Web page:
And let’s say you want to create or improve the look of your website, WordPress and Drupal are both well-known open-source content management systems. Their open source code offers developers incredible control over the look, feel and functionality of a website theme—allowing them to give your website the customization it needs to set you apart from your competitors.

We Built Our Own Foundation on Open-Source

Sites like our own, and many of the ones built for our clients, are Drupal websites. We find the customizability of this open-source CMS allows us to create engaging and interactive websites that highlight unique services and move their intended buyer personas down the funnel.  

For marketing automation, we use Mautic. As highlighted above, Mautic offers us all the functionality of a big-time marketing automation solution with little overhead. This has also worked well as a solution for some of our clients—especially those who have the need, but lack the budget, for a robust marketing automation platform.

Recently we used Singer, and as early alpha testers we built our first “tap” integration with Harvest. We are thrilled to leverage and contribute back to this awesome open-source project in an effort to further our core mission: help our clients waste less time. Singer allows us to centralize marketing metrics in our data warehouse, and turn those into custom reports for our clients—modeling, tracking and making sense of how their business touches their customer’s lives.

We are just one of the many who are taking advantage of all that open-source technologies have to offer—and so should you. Software company Black Duck conducted its annual report called Future of Open Source Survey. Of the 1,300 survey respondents—which included companies of various sizes in 64 countries—78 percent run a portion of their operations on open-source software. And that figure is expected to rise.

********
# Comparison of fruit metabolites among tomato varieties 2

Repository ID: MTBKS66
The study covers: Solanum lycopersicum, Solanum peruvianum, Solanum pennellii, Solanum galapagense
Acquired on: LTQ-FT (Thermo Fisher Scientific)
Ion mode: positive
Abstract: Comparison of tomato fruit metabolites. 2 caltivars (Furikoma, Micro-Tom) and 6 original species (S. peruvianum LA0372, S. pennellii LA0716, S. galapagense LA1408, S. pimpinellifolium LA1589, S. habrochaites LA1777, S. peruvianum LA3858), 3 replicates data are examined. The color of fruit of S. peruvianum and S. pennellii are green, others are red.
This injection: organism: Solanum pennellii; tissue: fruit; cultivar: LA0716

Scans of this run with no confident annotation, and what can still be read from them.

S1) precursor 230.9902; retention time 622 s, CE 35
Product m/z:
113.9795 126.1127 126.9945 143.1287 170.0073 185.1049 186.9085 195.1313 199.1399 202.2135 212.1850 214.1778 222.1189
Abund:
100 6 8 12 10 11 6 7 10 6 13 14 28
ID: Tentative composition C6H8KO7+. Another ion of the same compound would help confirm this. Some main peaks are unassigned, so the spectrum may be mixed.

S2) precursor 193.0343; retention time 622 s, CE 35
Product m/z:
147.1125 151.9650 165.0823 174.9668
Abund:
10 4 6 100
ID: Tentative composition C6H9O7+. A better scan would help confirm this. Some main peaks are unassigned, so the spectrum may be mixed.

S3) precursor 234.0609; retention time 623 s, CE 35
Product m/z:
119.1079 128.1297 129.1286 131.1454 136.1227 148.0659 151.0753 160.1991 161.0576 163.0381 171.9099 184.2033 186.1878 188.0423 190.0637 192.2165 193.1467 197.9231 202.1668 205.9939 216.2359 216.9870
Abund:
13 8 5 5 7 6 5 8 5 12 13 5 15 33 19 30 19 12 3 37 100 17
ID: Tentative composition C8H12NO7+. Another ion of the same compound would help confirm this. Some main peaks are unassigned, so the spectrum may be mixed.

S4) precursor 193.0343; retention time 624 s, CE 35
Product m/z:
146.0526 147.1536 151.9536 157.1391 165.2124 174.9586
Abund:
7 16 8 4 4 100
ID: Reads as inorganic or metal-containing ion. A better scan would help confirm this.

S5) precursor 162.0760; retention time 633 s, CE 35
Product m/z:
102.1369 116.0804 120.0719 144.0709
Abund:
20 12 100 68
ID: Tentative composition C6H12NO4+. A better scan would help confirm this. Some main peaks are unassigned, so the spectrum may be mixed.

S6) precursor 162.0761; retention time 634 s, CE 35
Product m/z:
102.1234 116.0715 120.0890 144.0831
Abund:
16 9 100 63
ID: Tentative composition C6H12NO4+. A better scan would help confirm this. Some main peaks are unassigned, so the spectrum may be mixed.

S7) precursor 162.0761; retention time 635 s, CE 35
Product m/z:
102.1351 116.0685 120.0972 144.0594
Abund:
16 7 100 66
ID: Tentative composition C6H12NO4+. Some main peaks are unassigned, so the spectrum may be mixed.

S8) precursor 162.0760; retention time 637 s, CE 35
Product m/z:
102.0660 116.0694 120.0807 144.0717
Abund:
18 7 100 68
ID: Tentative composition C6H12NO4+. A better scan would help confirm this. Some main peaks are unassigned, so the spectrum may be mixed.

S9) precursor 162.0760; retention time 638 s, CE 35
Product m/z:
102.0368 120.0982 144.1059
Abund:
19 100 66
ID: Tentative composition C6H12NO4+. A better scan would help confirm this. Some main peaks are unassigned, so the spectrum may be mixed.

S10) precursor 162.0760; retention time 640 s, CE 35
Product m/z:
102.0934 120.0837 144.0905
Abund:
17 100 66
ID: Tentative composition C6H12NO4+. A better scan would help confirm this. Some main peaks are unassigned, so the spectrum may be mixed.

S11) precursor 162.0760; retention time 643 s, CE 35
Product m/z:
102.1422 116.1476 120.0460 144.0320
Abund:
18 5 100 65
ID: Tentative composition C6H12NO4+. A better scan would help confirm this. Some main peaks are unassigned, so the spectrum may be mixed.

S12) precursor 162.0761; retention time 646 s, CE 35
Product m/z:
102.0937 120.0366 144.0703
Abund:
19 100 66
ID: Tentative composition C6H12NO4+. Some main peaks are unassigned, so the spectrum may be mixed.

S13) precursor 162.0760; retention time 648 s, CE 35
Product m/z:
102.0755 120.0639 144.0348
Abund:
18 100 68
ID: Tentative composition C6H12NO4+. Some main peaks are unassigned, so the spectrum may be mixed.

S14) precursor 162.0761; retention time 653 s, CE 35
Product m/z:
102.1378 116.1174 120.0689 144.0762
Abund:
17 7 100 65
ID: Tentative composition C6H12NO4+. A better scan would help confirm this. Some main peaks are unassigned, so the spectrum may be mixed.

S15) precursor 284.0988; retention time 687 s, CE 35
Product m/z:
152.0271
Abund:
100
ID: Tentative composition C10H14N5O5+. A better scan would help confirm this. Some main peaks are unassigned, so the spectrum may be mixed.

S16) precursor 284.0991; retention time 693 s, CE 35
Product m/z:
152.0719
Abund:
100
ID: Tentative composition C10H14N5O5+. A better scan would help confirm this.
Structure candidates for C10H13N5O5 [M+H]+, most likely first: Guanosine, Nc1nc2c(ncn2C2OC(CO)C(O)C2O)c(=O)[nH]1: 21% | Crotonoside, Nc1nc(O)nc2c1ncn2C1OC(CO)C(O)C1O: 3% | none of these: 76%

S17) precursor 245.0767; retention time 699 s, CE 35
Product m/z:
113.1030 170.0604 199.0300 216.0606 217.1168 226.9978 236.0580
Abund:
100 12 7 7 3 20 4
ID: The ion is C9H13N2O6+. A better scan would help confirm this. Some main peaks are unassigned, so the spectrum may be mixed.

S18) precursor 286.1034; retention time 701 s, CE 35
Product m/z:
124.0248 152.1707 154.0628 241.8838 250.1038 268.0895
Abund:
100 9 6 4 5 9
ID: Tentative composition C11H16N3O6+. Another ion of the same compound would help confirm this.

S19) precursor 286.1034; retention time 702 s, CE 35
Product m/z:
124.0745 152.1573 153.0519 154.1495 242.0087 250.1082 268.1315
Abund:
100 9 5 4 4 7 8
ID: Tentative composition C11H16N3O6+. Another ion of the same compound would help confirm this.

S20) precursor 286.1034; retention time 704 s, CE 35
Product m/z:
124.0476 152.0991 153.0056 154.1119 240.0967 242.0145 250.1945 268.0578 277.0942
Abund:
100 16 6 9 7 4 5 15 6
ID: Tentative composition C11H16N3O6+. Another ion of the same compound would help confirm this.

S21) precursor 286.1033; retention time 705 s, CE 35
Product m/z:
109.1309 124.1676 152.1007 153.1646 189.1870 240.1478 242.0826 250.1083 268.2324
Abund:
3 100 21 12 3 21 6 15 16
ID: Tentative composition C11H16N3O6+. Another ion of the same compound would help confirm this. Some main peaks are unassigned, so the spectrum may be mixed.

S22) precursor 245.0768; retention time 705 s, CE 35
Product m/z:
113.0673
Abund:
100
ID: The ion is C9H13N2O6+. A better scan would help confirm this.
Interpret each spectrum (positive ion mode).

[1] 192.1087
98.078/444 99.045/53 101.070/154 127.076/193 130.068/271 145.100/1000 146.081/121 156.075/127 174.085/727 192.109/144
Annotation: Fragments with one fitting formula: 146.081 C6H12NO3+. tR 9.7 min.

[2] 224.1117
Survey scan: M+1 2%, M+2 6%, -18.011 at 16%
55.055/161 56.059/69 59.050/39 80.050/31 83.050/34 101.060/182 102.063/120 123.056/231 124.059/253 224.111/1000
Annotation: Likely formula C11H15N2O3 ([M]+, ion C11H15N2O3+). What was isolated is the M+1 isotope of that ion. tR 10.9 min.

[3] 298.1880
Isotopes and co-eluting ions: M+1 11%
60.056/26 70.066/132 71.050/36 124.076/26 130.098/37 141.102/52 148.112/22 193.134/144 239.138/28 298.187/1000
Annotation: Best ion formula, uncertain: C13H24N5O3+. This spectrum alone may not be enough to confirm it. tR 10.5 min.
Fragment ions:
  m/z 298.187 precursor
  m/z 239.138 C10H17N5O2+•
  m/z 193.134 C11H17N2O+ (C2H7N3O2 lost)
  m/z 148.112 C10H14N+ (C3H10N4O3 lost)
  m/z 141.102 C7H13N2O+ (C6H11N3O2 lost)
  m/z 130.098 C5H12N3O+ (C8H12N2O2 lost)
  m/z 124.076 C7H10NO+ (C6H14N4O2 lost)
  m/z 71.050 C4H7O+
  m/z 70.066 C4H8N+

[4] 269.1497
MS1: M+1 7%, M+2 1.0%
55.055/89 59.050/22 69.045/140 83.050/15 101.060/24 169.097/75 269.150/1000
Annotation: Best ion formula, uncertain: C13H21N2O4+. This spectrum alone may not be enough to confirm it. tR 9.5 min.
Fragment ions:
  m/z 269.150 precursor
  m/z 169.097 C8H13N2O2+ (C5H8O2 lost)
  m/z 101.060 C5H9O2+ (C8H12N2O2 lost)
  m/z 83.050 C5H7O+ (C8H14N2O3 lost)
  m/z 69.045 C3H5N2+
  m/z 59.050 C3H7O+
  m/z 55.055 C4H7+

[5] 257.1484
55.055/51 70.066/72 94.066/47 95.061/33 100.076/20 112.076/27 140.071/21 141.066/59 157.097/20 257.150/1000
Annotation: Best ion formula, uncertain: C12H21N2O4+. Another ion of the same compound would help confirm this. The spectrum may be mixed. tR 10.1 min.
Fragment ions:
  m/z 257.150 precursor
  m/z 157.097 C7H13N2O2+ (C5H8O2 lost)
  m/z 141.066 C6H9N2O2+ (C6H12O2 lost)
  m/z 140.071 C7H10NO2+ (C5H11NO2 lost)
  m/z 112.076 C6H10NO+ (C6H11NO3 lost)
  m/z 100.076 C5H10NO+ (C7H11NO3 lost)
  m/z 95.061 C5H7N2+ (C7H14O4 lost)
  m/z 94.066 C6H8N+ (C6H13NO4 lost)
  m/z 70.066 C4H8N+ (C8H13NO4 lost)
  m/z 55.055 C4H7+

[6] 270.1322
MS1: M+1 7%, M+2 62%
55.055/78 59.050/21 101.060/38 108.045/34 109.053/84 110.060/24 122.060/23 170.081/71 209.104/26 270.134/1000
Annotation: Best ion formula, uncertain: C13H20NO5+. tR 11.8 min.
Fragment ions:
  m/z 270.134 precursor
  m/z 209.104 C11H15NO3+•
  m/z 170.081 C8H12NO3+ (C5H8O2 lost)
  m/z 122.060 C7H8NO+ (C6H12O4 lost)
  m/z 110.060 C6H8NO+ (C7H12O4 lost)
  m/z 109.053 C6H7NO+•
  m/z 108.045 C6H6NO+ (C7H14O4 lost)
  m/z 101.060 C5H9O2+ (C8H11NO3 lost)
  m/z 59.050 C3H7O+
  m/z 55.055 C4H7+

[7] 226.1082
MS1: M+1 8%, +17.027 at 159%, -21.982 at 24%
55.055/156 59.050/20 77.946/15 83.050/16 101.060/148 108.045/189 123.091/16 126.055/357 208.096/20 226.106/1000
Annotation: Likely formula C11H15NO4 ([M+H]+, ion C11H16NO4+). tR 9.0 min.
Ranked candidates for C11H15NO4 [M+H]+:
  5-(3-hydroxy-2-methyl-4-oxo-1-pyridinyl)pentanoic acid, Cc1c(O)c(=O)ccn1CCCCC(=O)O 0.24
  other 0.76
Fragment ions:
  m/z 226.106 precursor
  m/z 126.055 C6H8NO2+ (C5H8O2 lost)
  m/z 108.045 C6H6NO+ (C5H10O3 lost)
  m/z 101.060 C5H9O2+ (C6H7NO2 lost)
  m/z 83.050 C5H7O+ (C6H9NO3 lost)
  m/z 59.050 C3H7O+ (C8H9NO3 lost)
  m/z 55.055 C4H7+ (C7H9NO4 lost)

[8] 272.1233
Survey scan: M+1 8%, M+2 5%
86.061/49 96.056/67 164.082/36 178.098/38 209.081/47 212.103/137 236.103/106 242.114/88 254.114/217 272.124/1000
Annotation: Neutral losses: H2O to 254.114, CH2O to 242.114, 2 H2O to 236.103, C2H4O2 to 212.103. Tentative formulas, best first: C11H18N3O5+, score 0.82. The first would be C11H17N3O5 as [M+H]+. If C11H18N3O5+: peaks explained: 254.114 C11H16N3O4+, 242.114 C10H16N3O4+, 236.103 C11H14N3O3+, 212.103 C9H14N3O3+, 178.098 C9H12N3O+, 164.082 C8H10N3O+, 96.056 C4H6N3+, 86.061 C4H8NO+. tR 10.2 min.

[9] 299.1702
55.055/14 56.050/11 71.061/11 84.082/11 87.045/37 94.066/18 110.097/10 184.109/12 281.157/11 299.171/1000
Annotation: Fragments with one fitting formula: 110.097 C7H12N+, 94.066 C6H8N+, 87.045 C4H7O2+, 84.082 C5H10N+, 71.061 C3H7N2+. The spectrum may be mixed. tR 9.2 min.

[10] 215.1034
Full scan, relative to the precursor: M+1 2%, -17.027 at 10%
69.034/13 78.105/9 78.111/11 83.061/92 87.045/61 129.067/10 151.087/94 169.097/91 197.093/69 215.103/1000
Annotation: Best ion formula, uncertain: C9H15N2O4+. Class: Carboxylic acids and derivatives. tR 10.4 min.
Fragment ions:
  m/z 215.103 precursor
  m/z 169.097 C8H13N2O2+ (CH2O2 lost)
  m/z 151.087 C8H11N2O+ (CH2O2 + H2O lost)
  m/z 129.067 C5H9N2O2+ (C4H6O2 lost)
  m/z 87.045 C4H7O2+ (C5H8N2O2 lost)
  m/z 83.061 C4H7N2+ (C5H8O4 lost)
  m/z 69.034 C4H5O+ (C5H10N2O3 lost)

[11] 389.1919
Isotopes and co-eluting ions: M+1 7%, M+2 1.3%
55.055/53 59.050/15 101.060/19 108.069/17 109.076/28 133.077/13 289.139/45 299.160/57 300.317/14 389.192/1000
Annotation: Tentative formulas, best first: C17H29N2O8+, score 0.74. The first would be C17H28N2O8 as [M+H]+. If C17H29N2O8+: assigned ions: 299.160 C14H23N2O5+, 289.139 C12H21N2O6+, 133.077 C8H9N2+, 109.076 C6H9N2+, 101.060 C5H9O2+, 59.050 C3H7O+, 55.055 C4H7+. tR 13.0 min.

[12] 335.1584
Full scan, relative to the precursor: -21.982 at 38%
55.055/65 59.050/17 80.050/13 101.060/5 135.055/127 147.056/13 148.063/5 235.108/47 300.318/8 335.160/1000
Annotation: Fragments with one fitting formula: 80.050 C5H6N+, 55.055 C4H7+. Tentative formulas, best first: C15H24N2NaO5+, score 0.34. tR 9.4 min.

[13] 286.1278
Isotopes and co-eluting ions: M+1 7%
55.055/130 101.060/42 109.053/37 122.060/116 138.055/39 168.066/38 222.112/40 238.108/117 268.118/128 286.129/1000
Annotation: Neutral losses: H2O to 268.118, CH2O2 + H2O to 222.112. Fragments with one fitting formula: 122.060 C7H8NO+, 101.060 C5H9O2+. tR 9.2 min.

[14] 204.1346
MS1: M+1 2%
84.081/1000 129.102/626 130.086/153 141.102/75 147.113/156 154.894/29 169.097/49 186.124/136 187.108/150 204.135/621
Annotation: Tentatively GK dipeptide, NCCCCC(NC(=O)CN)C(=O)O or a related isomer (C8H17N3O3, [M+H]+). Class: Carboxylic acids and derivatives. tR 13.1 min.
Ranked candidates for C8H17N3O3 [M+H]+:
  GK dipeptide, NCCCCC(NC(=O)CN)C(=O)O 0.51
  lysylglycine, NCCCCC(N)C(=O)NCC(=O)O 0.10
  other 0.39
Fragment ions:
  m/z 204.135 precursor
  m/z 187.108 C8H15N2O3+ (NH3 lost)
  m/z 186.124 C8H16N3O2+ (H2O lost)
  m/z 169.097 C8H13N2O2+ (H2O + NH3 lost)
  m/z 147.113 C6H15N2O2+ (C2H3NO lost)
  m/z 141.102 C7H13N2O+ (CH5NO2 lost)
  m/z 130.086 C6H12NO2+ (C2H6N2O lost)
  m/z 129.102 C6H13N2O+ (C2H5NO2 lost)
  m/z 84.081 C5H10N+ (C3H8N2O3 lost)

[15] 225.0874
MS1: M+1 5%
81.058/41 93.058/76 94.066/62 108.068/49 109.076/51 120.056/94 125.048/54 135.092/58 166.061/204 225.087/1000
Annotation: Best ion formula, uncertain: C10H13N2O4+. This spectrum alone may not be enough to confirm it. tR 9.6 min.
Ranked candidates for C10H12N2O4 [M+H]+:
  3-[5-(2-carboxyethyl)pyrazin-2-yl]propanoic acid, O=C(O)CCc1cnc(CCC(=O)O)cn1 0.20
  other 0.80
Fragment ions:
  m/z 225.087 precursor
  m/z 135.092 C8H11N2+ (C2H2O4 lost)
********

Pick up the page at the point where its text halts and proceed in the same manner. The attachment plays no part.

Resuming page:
The Future of Open-Source

The survey conducted by Black Duck gives us insight into the future of open-source technologies. It revealed there is a dedicated community that actively seeks to stimulate innovation, render exponential value, and foster fellowship.

According to the survey:

  • 67 percent of respondents report actively encouraging developers to engage in and contribute to open-source projects.
  • 65 percent of companies are contributing to open-source projects.
  • One in three companies have a full-time resource dedicated to open-source projects.
  • 59 percent of respondents participate in open-source projects to gain competitive edge.

By investing time and energy into improving the tools that make business operations possible, you and other businesses directly reap the benefits of the contributors’ labor. And you can contribute too.

Contributing to an Open-Source Project

If you aren’t a developer, no worries, these are three easy non-code contributions you can make:

  1. Report bugs - This may be the simplest of all three. If you find a bug in an open-source program, report it. The more bugs that are reported, the more bugs that are fixed. And the more bugs fixed, the better the software. This indirect action is consequential.
  2. Write about open source - Blog posts about open source technologies makes other small businesses aware of its benefits.
  3. Share your expertise - If you use a particular open source technology and are savvy at using it, share your knowledge in forums and support chats. You may even find useful tips you were not privy to. 

Contributing to open-source technologies is not just a way to give back and learn new skills or improve them by working with more experienced developers, you can enhance your standing in the community and develop a business network.

Take Softwire, for example, who in December 2015 came in fourth out of 10,000 teams in a global competition called 24 Pull Requests. Softwire was one of the companies that made the most improvements to open source code that were accepted and incorporated into existing projects.

Imagine how much exposure this company received, and this was on a large scale. You don’t have to throw as much of your effort behind open-source tools, just a small investment of your time can make the difference.